• Q3: When you get really bad results it is normally an outcome of a particular large factor, e.g. a highly popular lecturer being absent.
  • Teaching and learning: feedback is a vital part of the process.
  • Curriculum development in a department where there were low scores for ‘teaching on my course’ and ‘overall satisfaction’.

Organisation and management

  • Event bringing together academic and admin/faculty staff to understand each others’ perspective and improve organisation and management.
  • Finding out what do students mean by this? What are the issues for quality enhancement?
  • Unpacking, e.g. what do students understand as ‘organisation and management’?
  • Rise of student engagement agenda – push onto student voice, e.g. ensure students are on committees.
  • Emphasis on timetable: easier to understand / smooth running.
  • What does it look like from a students’ perspective?
  • Need to communicate with students at times of organisational change.
  • We’ve asked subject areas to report back on what they’ve done in response to the NSS.

Assessment and feedback

  • Might lead to improved marking procedures.
  • Formative assessment and interim feedback.
  • We initially focussed on A&F poor scores:
    • established 4-week turnaround time
    • encouraged quality of feedback – cover sheets for feedback.
    • Group work: techniques for managing assessed group, especially for final year students.
    • Highlighting when feedback is given.
    • Can uncover simple issues such as handwriting on feedback sheet.
    • Gimmicks and strategies.
    • Feedback: student perception; what is it?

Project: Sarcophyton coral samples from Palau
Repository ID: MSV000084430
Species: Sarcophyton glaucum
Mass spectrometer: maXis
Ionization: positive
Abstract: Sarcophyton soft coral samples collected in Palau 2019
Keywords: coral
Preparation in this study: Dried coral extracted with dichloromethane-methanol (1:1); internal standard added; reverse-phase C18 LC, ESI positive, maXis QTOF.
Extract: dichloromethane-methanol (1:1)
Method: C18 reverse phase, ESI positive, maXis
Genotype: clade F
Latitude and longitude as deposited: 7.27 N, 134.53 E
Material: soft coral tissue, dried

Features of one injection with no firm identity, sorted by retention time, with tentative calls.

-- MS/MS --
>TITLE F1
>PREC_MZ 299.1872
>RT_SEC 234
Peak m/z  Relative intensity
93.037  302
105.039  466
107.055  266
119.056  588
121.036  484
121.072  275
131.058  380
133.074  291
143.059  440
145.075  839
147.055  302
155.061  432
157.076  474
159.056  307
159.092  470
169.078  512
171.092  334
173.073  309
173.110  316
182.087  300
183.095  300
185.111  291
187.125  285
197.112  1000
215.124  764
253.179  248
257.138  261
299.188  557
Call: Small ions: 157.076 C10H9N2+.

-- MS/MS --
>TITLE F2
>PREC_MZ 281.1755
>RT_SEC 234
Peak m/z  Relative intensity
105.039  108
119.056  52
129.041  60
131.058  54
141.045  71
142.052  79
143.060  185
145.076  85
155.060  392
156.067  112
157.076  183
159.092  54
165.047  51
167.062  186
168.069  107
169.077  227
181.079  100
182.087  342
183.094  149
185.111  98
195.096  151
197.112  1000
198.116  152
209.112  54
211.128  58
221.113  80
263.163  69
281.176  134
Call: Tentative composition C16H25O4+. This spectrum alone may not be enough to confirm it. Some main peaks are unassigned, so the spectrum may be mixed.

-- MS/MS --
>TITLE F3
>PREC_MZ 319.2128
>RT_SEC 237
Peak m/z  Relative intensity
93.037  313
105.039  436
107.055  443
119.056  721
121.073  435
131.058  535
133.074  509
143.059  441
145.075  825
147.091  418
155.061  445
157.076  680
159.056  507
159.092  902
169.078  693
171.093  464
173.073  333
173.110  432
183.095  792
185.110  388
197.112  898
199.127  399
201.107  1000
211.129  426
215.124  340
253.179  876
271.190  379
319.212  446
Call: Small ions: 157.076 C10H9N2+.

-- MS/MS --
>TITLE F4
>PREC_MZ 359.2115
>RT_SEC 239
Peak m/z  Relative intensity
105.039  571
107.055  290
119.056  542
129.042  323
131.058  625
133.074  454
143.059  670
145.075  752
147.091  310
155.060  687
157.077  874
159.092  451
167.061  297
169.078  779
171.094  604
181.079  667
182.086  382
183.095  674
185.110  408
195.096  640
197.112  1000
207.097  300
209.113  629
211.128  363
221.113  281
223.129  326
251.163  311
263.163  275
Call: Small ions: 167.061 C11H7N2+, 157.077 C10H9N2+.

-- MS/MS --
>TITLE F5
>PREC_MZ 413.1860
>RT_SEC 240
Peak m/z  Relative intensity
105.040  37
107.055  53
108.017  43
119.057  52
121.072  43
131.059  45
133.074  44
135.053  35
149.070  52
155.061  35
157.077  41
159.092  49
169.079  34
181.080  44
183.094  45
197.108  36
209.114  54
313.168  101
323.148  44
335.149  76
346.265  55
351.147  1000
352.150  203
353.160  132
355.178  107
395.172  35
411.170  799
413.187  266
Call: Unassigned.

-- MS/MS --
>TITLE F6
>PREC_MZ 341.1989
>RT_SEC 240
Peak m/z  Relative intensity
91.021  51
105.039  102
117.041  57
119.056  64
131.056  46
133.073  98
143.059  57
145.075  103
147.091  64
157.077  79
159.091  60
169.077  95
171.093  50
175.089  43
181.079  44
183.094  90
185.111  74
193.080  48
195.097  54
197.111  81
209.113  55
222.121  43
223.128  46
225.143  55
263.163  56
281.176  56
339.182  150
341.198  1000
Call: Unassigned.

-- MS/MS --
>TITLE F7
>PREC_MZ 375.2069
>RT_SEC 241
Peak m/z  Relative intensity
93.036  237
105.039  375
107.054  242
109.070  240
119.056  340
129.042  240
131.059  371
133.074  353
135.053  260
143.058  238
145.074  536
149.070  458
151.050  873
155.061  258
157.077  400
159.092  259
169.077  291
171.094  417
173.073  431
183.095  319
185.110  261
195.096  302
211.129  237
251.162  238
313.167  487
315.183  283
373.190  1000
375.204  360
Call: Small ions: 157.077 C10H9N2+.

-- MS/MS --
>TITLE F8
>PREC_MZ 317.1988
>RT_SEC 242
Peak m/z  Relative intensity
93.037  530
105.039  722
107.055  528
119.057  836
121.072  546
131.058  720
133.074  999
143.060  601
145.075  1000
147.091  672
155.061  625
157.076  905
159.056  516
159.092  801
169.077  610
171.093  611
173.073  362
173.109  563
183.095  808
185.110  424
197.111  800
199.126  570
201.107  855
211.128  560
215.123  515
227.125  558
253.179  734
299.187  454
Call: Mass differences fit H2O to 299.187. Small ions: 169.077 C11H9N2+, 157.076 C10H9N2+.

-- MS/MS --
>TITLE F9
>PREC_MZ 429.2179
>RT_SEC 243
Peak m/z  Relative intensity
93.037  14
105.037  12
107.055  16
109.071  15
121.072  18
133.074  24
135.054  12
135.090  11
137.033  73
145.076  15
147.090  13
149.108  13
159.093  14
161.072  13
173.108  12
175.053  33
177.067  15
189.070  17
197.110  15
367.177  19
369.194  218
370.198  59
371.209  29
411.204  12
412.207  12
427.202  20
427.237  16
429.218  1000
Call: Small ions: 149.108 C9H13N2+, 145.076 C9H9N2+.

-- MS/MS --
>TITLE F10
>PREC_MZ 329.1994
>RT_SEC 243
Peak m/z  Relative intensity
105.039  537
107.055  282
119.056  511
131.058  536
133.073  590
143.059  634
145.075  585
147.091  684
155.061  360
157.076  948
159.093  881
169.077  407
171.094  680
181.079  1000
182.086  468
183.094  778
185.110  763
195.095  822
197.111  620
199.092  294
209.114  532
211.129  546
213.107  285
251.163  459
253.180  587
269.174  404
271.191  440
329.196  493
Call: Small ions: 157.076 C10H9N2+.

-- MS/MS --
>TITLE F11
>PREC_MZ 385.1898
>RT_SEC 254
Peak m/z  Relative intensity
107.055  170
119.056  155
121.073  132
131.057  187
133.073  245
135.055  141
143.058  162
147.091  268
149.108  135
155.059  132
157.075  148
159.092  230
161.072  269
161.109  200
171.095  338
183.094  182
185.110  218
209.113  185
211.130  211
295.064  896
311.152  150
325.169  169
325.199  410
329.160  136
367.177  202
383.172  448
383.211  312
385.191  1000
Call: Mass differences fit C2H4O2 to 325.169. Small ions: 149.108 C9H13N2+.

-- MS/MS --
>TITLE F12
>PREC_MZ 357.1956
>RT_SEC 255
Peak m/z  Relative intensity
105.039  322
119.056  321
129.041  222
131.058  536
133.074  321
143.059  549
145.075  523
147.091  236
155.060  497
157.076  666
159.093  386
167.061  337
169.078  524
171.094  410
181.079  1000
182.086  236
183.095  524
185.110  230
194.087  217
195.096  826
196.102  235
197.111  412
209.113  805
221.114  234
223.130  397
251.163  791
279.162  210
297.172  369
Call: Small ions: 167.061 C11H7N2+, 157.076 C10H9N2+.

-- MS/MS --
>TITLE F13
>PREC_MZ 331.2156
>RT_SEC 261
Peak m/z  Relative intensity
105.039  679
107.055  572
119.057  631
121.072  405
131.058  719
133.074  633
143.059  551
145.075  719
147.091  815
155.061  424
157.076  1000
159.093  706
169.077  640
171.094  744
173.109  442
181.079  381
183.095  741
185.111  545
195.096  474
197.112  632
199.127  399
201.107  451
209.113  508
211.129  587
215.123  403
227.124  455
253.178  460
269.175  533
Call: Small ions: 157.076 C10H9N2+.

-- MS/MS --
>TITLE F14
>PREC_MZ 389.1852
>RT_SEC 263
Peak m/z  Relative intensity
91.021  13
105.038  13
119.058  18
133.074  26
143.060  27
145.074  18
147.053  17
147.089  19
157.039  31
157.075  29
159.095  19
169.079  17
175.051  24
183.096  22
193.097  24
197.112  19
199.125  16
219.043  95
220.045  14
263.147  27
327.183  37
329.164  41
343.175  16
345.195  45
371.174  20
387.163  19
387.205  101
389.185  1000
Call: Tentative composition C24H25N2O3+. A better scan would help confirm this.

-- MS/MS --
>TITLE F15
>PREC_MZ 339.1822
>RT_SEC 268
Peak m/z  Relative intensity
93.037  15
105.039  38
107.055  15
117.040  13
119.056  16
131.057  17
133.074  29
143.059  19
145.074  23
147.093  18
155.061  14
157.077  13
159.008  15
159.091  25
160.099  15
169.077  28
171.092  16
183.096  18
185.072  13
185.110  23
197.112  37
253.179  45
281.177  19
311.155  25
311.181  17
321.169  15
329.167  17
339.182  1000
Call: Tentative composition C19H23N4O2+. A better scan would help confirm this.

• Resourcing projects relating to improving feedback practice, especially Q7 & 8.
    • Department driving to improve assessment and feedback scores from Dental students.
    • Issues tend to be echoed by external examiners.
    • Leeds University Union / student reps working with general student body to ‘drill down’ to issues and find solutions.
    • Can help EDUs design meaningful staff development.
    • Pushing support provided on assessment and feedback: leaflets and workshops.
    • Timeliness and awareness of when feedback is being given.
    • ‘Timely’ return of coursework.
    • Feedback: development of university wide principles of feedback to students.
    • Feedback: timing when can be used – formative.
    • Assessment for learning initiative – student/staff partnership campaign.
      • Response to student needing/wanting to be more engaged with feedback (understanding etc).
      • Helping students to understand the A & F process.
      • Use of ‘Dialogue Days’: staff and students talk about assessment.

Academic support

  • Workshops for academic staff addressing NSS issues.
  • Raising awareness of NSS:
    • As a positive
    • Of content
    • Encouraging students to complete.
    • General workshop to inform staff about NSS.
    • We’ve established a more rigorous personal tutoring and student representation policy.

Personal development

  • Thinking about how we can improve personal tutorials to benefit students.
  • Continued our work around PDP (positive results).
  • ePDP to recognise skills.
  • Introduce student society and careers talks.

Other

  • Does putting a low scoring course into ‘special measures’ if it is scoring badly help or hinder the student experience?
  • To what extent are there differential scores from mature and 18 year old entrants? Are ‘diverse’ HEIs disadvantaged disproportionately?
  • Would there be a correlation between academic achievement and satisfaction? Is it just a shadow of ‘A’ level history?
  • Some managers want ‘quick wins’.
  • Is there such a thing as the ‘student as customer’ model? Does it actually exist?
  • University doesn’t want scores to be low: depends on VC.
  • QAA audit can be a real focus, but need to use it as a way in, not a stick.
  • To what extent does cohort size impact on student satisfaction, for example, on feedback? Are ‘diverse’ HEIs disadvantaged disproportionately?